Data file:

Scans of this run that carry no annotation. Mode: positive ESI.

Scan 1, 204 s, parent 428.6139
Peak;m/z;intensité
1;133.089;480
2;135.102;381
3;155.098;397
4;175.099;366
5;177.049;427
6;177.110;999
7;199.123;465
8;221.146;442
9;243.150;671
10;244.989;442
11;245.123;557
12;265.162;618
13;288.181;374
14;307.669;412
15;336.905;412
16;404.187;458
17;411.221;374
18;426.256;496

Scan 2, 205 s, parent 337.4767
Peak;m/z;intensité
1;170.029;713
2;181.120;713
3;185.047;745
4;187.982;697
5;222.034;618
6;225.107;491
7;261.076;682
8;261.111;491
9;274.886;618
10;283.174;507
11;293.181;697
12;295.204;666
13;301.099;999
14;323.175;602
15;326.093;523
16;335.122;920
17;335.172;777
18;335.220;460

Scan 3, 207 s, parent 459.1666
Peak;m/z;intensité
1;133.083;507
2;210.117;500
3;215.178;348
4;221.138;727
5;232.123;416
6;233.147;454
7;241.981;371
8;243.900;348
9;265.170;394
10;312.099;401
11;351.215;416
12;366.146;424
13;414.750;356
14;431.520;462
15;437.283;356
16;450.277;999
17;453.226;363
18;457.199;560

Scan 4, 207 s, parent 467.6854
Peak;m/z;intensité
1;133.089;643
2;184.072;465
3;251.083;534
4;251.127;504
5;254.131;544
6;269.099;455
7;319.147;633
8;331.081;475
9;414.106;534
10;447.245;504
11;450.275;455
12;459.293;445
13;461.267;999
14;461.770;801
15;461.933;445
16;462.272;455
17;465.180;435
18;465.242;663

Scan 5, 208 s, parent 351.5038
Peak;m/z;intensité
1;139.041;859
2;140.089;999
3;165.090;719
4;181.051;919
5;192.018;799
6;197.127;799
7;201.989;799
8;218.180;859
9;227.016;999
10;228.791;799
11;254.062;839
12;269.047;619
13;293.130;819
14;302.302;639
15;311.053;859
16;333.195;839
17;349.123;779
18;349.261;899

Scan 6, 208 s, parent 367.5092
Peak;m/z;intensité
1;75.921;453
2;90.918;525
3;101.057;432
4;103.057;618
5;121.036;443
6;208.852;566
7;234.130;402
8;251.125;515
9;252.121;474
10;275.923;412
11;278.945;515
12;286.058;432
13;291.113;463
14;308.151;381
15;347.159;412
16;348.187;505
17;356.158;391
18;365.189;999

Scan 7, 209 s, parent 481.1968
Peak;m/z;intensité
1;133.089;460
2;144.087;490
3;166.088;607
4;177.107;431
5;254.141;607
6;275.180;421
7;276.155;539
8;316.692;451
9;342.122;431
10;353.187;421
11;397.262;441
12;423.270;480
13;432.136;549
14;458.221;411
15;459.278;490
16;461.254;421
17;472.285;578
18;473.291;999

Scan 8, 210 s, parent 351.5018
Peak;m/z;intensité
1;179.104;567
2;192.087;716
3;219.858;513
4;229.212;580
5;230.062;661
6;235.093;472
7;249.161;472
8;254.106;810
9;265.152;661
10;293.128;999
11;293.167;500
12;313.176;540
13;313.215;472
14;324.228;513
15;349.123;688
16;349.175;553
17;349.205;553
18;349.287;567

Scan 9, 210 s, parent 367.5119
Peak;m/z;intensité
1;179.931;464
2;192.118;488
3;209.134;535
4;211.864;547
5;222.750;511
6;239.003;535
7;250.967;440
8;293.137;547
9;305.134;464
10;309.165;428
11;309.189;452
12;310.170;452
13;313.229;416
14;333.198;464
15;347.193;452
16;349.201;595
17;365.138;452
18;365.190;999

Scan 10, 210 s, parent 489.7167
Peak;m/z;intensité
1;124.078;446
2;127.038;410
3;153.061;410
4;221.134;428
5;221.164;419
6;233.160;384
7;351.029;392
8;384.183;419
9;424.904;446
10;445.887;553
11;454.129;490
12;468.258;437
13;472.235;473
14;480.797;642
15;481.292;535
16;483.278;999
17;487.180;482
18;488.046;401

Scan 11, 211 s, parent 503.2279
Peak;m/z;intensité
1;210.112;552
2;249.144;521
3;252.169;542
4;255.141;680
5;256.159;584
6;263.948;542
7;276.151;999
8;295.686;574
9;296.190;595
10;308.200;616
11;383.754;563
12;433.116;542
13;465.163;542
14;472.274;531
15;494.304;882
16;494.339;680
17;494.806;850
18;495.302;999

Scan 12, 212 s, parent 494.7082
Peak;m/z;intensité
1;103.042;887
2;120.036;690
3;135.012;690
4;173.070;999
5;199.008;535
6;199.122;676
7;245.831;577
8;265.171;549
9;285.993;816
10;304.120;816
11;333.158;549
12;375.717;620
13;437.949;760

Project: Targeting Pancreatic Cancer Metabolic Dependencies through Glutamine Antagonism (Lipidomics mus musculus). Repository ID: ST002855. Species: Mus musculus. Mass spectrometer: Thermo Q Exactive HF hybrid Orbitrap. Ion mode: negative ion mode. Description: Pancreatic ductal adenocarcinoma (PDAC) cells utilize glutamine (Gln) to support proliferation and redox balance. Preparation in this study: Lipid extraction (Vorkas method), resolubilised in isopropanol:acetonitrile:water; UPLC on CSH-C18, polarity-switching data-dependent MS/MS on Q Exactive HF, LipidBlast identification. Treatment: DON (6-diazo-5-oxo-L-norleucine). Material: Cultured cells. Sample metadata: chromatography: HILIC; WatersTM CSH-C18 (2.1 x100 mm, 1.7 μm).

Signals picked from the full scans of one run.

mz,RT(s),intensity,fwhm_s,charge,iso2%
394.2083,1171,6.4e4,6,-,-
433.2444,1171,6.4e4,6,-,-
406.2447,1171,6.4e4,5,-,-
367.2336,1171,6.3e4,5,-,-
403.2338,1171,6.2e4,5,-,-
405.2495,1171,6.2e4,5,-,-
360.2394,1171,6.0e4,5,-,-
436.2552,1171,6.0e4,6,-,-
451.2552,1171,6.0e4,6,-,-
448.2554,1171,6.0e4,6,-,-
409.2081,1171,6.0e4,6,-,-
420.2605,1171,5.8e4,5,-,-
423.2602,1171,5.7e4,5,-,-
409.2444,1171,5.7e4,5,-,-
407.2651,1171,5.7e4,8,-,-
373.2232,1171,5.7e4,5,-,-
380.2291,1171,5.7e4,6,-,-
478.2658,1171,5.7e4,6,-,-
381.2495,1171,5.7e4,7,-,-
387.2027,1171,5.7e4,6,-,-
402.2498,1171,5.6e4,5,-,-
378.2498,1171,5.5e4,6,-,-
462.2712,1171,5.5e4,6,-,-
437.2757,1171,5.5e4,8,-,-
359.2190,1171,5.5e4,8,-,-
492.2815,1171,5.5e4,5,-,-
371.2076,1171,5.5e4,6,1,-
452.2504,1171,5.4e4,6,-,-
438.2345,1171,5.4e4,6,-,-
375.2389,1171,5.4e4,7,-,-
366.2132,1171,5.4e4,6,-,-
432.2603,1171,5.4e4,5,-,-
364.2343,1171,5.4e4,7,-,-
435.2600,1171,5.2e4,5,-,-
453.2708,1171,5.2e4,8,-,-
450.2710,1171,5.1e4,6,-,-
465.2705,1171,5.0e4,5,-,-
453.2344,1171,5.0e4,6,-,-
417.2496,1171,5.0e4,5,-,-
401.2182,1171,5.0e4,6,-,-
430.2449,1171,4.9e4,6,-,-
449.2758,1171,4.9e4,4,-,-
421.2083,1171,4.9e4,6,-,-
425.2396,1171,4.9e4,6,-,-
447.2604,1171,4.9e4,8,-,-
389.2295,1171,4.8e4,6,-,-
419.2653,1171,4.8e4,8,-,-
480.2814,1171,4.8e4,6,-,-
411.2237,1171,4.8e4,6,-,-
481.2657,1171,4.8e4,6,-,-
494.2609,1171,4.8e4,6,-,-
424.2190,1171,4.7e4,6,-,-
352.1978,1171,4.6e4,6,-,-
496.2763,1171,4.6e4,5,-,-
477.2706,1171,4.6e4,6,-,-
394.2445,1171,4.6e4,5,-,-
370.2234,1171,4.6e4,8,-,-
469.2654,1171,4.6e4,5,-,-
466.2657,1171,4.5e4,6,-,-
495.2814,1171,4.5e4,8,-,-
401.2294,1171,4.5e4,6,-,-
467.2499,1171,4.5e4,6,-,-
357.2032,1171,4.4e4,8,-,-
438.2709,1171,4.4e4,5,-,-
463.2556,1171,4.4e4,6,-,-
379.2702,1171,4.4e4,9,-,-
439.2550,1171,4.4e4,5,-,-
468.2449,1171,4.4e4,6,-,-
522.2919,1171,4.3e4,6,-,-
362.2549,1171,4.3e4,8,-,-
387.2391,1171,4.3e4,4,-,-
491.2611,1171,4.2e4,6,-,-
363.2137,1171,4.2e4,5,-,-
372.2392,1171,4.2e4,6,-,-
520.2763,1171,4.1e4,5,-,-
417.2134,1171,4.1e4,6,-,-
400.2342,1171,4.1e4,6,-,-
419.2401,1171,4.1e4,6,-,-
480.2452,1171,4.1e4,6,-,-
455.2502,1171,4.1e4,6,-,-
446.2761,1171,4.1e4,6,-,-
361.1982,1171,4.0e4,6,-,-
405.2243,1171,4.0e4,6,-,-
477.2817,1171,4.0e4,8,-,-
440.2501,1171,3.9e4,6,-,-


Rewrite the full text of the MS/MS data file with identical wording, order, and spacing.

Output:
Scans of this run that carry no annotation. Mode: positive ESI.

Scan 1, 204 s, parent 428.6139
Peak;m/z;intensité
1;133.089;480
2;135.102;381
3;155.098;397
4;175.099;366
5;177.049;427
6;177.110;999
7;199.123;465
8;221.146;442
9;243.150;671
10;244.989;442
11;245.123;557
12;265.162;618
13;288.181;374
14;307.669;412
15;336.905;412
16;404.187;458
17;411.221;374
18;426.256;496

Scan 2, 205 s, parent 337.4767
Peak;m/z;intensité
1;170.029;713
2;181.120;713
3;185.047;745
4;187.982;697
5;222.034;618
6;225.107;491
7;261.076;682
8;261.111;491
9;274.886;618
10;283.174;507
11;293.181;697
12;295.204;666
13;301.099;999
14;323.175;602
15;326.093;523
16;335.122;920
17;335.172;777
18;335.220;460

Scan 3, 207 s, parent 459.1666
Peak;m/z;intensité
1;133.083;507
2;210.117;500
3;215.178;348
4;221.138;727
5;232.123;416
6;233.147;454
7;241.981;371
8;243.900;348
9;265.170;394
10;312.099;401
11;351.215;416
12;366.146;424
13;414.750;356
14;431.520;462
15;437.283;356
16;450.277;999
17;453.226;363
18;457.199;560

Scan 4, 207 s, parent 467.6854
Peak;m/z;intensité
1;133.089;643
2;184.072;465
3;251.083;534
4;251.127;504
5;254.131;544
6;269.099;455
7;319.147;633
8;331.081;475
9;414.106;534
10;447.245;504
11;450.275;455
12;459.293;445
13;461.267;999
14;461.770;801
15;461.933;445
16;462.272;455
17;465.180;435
18;465.242;663

Scan 5, 208 s, parent 351.5038
Peak;m/z;intensité
1;139.041;859
2;140.089;999
3;165.090;719
4;181.051;919
5;192.018;799
6;197.127;799
7;201.989;799
8;218.180;859
9;227.016;999
10;228.791;799
11;254.062;839
12;269.047;619
13;293.130;819
14;302.302;639
15;311.053;859
16;333.195;839
17;349.123;779
18;349.261;899

Scan 6, 208 s, parent 367.5092
Peak;m/z;intensité
1;75.921;453
2;90.918;525
3;101.057;432
4;103.057;618
5;121.036;443
6;208.852;566
7;234.130;402
8;251.125;515
9;252.121;474
10;275.923;412
11;278.945;515
12;286.058;432
13;291.113;463
14;308.151;381
15;347.159;412
16;348.187;505
17;356.158;391
18;365.189;999

Scan 7, 209 s, parent 481.1968
Peak;m/z;intensité
1;133.089;460
2;144.087;490
3;166.088;607
4;177.107;431
5;254.141;607
6;275.180;421
7;276.155;539
8;316.692;451
9;342.122;431
10;353.187;421
11;397.262;441
12;423.270;480
13;432.136;549
14;458.221;411
15;459.278;490
16;461.254;421
17;472.285;578
18;473.291;999

Scan 8, 210 s, parent 351.5018
Peak;m/z;intensité
1;179.104;567
2;192.087;716
3;219.858;513
4;229.212;580
5;230.062;661
6;235.093;472
7;249.161;472
8;254.106;810
9;265.152;661
10;293.128;999
11;293.167;500
12;313.176;540
13;313.215;472
14;324.228;513
15;349.123;688
16;349.175;553
17;349.205;553
18;349.287;567

Scan 9, 210 s, parent 367.5119
Peak;m/z;intensité
1;179.931;464
2;192.118;488
3;209.134;535
4;211.864;547
5;222.750;511
6;239.003;535
7;250.967;440
8;293.137;547
9;305.134;464
10;309.165;428
11;309.189;452
12;310.170;452
13;313.229;416
14;333.198;464
15;347.193;452
16;349.201;595
17;365.138;452
18;365.190;999

Scan 10, 210 s, parent 489.7167
Peak;m/z;intensité
1;124.078;446
2;127.038;410
3;153.061;410
4;221.134;428
5;221.164;419
6;233.160;384
7;351.029;392
8;384.183;419
9;424.904;446
10;445.887;553
11;454.129;490
12;468.258;437
13;472.235;473
14;480.797;642
15;481.292;535
16;483.278;999
17;487.180;482
18;488.046;401

Scan 11, 211 s, parent 503.2279
Peak;m/z;intensité
1;210.112;552
2;249.144;521
3;252.169;542
4;255.141;680
5;256.159;584
6;263.948;542
7;276.151;999
8;295.686;574
9;296.190;595
10;308.200;616
11;383.754;563
12;433.116;542
13;465.163;542
14;472.274;531
15;494.304;882
16;494.339;680
17;494.806;850
18;495.302;999

Scan 12, 212 s, parent 494.7082
Peak;m/z;intensité
1;103.042;887
2;120.036;690
3;135.012;690
4;173.070;999
5;199.008;535
6;199.122;676
7;245.831;577
8;265.171;549
9;285.993;816
10;304.120;816
11;333.158;549
12;375.717;620
13;437.949;760

Project: Targeting Pancreatic Cancer Metabolic Dependencies through Glutamine Antagonism (Lipidomics mus musculus). Repository ID: ST002855. Species: Mus musculus. Mass spectrometer: Thermo Q Exactive HF hybrid Orbitrap. Ion mode: negative ion mode. Description: Pancreatic ductal adenocarcinoma (PDAC) cells utilize glutamine (Gln) to support proliferation and redox balance. Preparation in this study: Lipid extraction (Vorkas method), resolubilised in isopropanol:acetonitrile:water; UPLC on CSH-C18, polarity-switching data-dependent MS/MS on Q Exactive HF, LipidBlast identification. Treatment: DON (6-diazo-5-oxo-L-norleucine). Material: Cultured cells. Sample metadata: chromatography: HILIC; WatersTM CSH-C18 (2.1 x100 mm, 1.7 μm).

Signals picked from the full scans of one run.

mz,RT(s),intensity,fwhm_s,charge,iso2%
394.2083,1171,6.4e4,6,-,-
433.2444,1171,6.4e4,6,-,-
406.2447,1171,6.4e4,5,-,-
367.2336,1171,6.3e4,5,-,-
403.2338,1171,6.2e4,5,-,-
405.2495,1171,6.2e4,5,-,-
360.2394,1171,6.0e4,5,-,-
436.2552,1171,6.0e4,6,-,-
451.2552,1171,6.0e4,6,-,-
448.2554,1171,6.0e4,6,-,-
409.2081,1171,6.0e4,6,-,-
420.2605,1171,5.8e4,5,-,-
423.2602,1171,5.7e4,5,-,-
409.2444,1171,5.7e4,5,-,-
407.2651,1171,5.7e4,8,-,-
373.2232,1171,5.7e4,5,-,-
380.2291,1171,5.7e4,6,-,-
478.2658,1171,5.7e4,6,-,-
381.2495,1171,5.7e4,7,-,-
387.2027,1171,5.7e4,6,-,-
402.2498,1171,5.6e4,5,-,-
378.2498,1171,5.5e4,6,-,-
462.2712,1171,5.5e4,6,-,-
437.2757,1171,5.5e4,8,-,-
359.2190,1171,5.5e4,8,-,-
492.2815,1171,5.5e4,5,-,-
371.2076,1171,5.5e4,6,1,-
452.2504,1171,5.4e4,6,-,-
438.2345,1171,5.4e4,6,-,-
375.2389,1171,5.4e4,7,-,-
366.2132,1171,5.4e4,6,-,-
432.2603,1171,5.4e4,5,-,-
364.2343,1171,5.4e4,7,-,-
435.2600,1171,5.2e4,5,-,-
453.2708,1171,5.2e4,8,-,-
450.2710,1171,5.1e4,6,-,-
465.2705,1171,5.0e4,5,-,-
453.2344,1171,5.0e4,6,-,-
417.2496,1171,5.0e4,5,-,-
401.2182,1171,5.0e4,6,-,-
430.2449,1171,4.9e4,6,-,-
449.2758,1171,4.9e4,4,-,-
421.2083,1171,4.9e4,6,-,-
425.2396,1171,4.9e4,6,-,-
447.2604,1171,4.9e4,8,-,-
389.2295,1171,4.8e4,6,-,-
419.2653,1171,4.8e4,8,-,-
480.2814,1171,4.8e4,6,-,-
411.2237,1171,4.8e4,6,-,-
481.2657,1171,4.8e4,6,-,-
494.2609,1171,4.8e4,6,-,-
424.2190,1171,4.7e4,6,-,-
352.1978,1171,4.6e4,6,-,-
496.2763,1171,4.6e4,5,-,-
477.2706,1171,4.6e4,6,-,-
394.2445,1171,4.6e4,5,-,-
370.2234,1171,4.6e4,8,-,-
469.2654,1171,4.6e4,5,-,-
466.2657,1171,4.5e4,6,-,-
495.2814,1171,4.5e4,8,-,-
401.2294,1171,4.5e4,6,-,-
467.2499,1171,4.5e4,6,-,-
357.2032,1171,4.4e4,8,-,-
438.2709,1171,4.4e4,5,-,-
463.2556,1171,4.4e4,6,-,-
379.2702,1171,4.4e4,9,-,-
439.2550,1171,4.4e4,5,-,-
468.2449,1171,4.4e4,6,-,-
522.2919,1171,4.3e4,6,-,-
362.2549,1171,4.3e4,8,-,-
387.2391,1171,4.3e4,4,-,-
491.2611,1171,4.2e4,6,-,-
363.2137,1171,4.2e4,5,-,-
372.2392,1171,4.2e4,6,-,-
520.2763,1171,4.1e4,5,-,-
417.2134,1171,4.1e4,6,-,-
400.2342,1171,4.1e4,6,-,-
419.2401,1171,4.1e4,6,-,-
480.2452,1171,4.1e4,6,-,-
455.2502,1171,4.1e4,6,-,-
446.2761,1171,4.1e4,6,-,-
361.1982,1171,4.0e4,6,-,-
405.2243,1171,4.0e4,6,-,-
477.2817,1171,4.0e4,8,-,-
440.2501,1171,3.9e4,6,-,-